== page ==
It used to be babysitters were plentiful and easy to come by — teenagers in the neighborhood who everyone knew. There was once a day you could just pick up the phone and call down the street for a last-minute sitter. But today sitters are more likely to come from app-based services, as referrals from other parents, or names provided from the local high school. Many times, a new sitter is someone we don’t know personally. Or, even when the sitter is a teen who lives down the street from us, times have changed when it comes to safety and security. But parents still need to have their kid-free time. If you are hiring a sitter for the first time or just employing a new one, here’s a checklist of key items you should go through with every sitter you welcome into your home.
First, make sure the sitter is right for your family. Treat a new sitter like you would if you were an employer hiring an employee. Invite her to your house for an interview ahead of the day you'll need her to sit for your kids. Find out about school, friends and interests. Also look at her social media profiles. Make sure that you evaluate her readiness for the job, including how trustworthy she is, her experience level and ability to be responsible.
Give the sitter a home orientation. On date night, parents are often rushing out the door, flinging verbal directions and last-minute reminders. To a new sitter, all this information might not make sense in the flurry. To ensure she knows what is important about your home, give her a full orientation. This can happen at the same meeting as the interview or on a different day. Show her each exit out of the home, areas that are off-limits and walk her through any hazard plan your family has already practiced. Show her how to arm and disarm your home security system and when to do so. Let her practice using the alarm in your presence so you can see she is comfortable. If you don’t have a security system, but are considering one, modern security systems can be monitored wherever you are on date night, making it easy to check in without being intrusive. Explain to the babysitter how arming the system while she is home with the kids is a great way to stay safe. Last, make sure to walk through your emergency contact sheet and talk to her about what neighbors to go to if she needs help.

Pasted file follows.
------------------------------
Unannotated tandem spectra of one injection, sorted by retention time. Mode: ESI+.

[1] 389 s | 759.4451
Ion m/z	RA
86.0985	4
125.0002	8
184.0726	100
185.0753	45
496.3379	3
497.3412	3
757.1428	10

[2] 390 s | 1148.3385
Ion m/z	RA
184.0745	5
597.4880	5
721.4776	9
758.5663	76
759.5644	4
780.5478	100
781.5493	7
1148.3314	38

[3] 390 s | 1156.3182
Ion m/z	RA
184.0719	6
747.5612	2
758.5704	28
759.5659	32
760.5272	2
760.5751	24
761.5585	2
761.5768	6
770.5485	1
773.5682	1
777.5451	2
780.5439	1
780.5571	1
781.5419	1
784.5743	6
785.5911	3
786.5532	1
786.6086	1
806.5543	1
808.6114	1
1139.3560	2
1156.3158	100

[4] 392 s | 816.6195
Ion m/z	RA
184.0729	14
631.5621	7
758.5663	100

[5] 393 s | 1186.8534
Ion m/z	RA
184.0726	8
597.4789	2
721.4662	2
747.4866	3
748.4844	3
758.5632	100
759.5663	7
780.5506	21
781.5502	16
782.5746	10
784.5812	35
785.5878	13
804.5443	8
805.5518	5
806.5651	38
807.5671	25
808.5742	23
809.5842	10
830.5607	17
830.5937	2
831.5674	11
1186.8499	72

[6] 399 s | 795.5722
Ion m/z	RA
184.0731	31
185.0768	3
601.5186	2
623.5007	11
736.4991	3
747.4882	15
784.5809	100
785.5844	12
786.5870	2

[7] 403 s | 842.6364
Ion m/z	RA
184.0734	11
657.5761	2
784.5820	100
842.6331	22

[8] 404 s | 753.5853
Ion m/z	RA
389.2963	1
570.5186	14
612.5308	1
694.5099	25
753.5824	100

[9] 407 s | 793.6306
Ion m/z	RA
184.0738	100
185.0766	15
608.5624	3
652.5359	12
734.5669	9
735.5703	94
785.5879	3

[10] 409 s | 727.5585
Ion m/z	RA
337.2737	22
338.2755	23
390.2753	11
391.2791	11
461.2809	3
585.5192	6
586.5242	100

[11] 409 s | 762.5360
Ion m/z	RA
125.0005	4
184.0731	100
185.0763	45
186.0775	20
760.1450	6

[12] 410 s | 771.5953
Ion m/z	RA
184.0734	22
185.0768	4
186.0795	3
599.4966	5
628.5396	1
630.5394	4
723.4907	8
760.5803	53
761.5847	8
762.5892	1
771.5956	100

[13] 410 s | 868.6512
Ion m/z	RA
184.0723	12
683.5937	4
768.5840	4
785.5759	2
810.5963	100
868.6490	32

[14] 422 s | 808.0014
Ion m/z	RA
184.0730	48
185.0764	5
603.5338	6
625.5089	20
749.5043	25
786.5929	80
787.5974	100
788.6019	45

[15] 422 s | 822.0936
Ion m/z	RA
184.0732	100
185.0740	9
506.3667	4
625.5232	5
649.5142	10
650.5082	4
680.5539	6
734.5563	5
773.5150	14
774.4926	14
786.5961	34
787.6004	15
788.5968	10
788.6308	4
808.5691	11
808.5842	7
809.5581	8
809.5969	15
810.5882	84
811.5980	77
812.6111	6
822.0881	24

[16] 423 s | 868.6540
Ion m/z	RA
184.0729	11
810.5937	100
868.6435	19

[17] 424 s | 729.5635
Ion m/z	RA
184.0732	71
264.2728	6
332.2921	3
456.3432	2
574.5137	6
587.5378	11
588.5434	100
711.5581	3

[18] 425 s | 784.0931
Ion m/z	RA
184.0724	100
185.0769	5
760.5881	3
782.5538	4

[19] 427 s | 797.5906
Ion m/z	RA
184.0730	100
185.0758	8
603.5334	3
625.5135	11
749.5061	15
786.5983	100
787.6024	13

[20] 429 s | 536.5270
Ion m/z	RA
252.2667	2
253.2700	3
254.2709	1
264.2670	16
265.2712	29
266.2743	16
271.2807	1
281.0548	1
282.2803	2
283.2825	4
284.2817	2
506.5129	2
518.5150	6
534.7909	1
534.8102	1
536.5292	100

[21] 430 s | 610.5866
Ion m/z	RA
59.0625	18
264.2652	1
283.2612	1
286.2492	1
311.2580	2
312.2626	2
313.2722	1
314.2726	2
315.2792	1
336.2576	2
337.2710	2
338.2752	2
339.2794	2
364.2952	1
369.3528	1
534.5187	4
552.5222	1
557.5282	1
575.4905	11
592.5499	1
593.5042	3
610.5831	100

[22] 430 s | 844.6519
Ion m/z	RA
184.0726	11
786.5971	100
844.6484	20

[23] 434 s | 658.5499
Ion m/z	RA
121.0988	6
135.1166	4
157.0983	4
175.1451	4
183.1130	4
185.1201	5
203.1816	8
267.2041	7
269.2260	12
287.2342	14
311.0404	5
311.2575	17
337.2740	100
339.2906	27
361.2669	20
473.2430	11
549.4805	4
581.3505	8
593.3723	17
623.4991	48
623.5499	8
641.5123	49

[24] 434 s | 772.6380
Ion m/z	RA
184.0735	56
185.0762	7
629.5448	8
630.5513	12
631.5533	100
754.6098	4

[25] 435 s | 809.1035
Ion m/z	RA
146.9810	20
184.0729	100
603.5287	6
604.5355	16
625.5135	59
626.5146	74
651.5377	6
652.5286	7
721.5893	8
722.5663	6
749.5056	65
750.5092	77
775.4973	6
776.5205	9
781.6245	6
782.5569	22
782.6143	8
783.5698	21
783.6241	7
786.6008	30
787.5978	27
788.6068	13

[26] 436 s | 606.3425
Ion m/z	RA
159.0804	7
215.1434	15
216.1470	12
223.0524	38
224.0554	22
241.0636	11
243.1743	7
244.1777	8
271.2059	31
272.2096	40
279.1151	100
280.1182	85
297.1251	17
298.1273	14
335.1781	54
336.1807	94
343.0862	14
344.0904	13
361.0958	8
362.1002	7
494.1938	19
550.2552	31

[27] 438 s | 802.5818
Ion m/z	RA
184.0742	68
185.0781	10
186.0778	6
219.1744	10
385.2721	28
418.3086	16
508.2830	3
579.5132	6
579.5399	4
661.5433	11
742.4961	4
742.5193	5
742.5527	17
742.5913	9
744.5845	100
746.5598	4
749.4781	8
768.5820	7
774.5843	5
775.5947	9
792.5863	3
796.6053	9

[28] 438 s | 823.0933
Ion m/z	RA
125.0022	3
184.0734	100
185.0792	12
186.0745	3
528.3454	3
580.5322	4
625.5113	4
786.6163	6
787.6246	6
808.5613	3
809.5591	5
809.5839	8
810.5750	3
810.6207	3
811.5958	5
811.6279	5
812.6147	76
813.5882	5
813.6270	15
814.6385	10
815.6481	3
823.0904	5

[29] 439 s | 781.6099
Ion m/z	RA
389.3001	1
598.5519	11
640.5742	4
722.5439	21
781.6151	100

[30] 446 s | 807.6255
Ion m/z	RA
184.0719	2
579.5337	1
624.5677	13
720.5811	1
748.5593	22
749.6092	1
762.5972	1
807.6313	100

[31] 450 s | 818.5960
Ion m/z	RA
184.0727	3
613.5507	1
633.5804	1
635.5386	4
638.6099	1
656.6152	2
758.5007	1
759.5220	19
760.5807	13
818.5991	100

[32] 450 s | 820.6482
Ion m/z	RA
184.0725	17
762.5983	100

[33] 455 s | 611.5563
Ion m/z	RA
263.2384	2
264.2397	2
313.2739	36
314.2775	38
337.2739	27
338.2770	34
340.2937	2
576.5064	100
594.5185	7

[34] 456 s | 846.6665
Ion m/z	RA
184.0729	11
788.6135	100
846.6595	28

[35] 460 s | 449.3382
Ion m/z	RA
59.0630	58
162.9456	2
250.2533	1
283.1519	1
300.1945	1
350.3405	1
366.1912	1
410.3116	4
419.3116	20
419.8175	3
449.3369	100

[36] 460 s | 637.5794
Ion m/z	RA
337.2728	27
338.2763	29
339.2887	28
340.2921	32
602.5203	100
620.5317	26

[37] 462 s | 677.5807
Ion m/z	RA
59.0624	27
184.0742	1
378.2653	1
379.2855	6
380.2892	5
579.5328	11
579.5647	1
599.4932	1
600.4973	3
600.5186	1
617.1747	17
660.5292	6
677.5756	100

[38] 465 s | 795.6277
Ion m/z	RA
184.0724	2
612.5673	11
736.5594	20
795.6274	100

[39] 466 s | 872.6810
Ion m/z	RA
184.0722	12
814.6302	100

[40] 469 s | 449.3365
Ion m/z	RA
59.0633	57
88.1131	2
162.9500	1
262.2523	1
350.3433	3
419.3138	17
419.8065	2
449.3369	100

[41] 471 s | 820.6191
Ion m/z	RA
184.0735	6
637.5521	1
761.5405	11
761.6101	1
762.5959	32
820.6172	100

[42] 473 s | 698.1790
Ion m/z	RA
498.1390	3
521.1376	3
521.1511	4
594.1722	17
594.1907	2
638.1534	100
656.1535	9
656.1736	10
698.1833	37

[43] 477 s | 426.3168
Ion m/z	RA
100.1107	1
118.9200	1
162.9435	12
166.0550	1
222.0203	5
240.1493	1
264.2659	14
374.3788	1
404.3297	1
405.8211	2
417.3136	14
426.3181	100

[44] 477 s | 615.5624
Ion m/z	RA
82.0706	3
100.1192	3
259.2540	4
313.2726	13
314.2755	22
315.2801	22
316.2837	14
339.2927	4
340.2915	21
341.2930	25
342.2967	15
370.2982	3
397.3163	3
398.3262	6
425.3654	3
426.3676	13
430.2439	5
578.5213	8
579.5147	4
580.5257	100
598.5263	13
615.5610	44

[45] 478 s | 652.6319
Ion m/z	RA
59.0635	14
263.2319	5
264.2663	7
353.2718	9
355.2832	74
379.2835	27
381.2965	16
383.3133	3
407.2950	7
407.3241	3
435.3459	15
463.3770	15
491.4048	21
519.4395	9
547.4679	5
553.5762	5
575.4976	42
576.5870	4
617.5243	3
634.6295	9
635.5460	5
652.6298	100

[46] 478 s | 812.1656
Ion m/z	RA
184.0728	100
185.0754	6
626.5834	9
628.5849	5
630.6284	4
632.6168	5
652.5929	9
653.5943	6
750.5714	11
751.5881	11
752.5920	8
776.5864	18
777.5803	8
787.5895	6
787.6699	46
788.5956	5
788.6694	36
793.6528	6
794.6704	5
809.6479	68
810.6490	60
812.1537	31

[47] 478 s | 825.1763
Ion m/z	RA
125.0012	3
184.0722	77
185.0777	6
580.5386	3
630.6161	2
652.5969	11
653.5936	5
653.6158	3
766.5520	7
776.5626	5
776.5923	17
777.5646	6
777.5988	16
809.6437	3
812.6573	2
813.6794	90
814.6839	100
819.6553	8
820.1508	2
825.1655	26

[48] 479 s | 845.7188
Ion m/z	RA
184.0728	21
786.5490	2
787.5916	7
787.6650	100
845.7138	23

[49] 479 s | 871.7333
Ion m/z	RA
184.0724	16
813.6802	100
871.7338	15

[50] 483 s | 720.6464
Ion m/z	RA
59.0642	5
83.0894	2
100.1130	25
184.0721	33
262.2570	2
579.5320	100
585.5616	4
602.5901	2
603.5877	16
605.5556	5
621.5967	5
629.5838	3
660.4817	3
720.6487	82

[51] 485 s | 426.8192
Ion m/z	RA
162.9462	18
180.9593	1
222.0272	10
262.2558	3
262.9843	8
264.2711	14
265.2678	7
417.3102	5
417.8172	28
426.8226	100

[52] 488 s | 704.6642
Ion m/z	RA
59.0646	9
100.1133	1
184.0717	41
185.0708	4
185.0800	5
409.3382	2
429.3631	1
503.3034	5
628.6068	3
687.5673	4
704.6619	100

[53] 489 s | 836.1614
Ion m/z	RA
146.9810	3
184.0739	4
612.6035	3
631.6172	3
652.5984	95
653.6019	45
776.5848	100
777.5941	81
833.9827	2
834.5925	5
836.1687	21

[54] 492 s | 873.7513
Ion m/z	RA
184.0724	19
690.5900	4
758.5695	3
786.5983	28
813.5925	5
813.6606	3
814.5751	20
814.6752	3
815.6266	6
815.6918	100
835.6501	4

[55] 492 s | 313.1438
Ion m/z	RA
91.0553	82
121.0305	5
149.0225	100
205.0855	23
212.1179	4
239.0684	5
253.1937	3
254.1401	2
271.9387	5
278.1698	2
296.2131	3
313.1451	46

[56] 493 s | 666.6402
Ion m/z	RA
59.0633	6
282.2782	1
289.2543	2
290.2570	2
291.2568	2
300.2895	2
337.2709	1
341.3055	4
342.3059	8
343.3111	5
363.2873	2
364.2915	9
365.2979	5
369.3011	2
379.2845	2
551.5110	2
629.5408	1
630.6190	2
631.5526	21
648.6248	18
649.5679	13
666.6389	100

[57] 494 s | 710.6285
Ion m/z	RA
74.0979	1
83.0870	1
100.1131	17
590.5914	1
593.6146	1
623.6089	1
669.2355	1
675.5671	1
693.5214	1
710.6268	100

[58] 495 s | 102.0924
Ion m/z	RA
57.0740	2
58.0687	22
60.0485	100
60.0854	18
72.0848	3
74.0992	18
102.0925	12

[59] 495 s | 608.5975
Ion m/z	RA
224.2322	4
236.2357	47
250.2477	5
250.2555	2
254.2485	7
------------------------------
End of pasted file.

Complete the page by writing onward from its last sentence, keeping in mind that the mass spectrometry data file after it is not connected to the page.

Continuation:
Write down your rules and have them visible and handy for both your orientation meeting as well on the day she starts work. These might include your policy on having friends over, using electronics, talking on the phone, but also should include direction about your kids such as what foods they should or shouldn’t eat, bedtime routines, and whether your kids are allowed to have their friends over. If you are unsure of how comprehensive your rules should be, check out this list of 10 must-have babysitter rules.
Offer to have the babysitter over on a day you are home just so she can hang out and play with your kids. Of course, pay her for this time. But this will be a good opportunity for your children to get to know their sitter in a non-stressful situation. Have your kid show her his favorite toys and other things he likes. This practice run will help you observe how she deals with behavioral issues, redirection or engages them in a task. Assess her ability to remain calm, gentle, yet in control. Remember, teen babysitters are still learning how to care for children. Resist the urge to step in and handle situations for her. Instead, talk to her privately after the trial session and ask her how she thought certain situations went. Give her an opportunity to ask questions about how to manage things differently. This will help establish a trusting relationship between you and her and open communication lines.Back To Top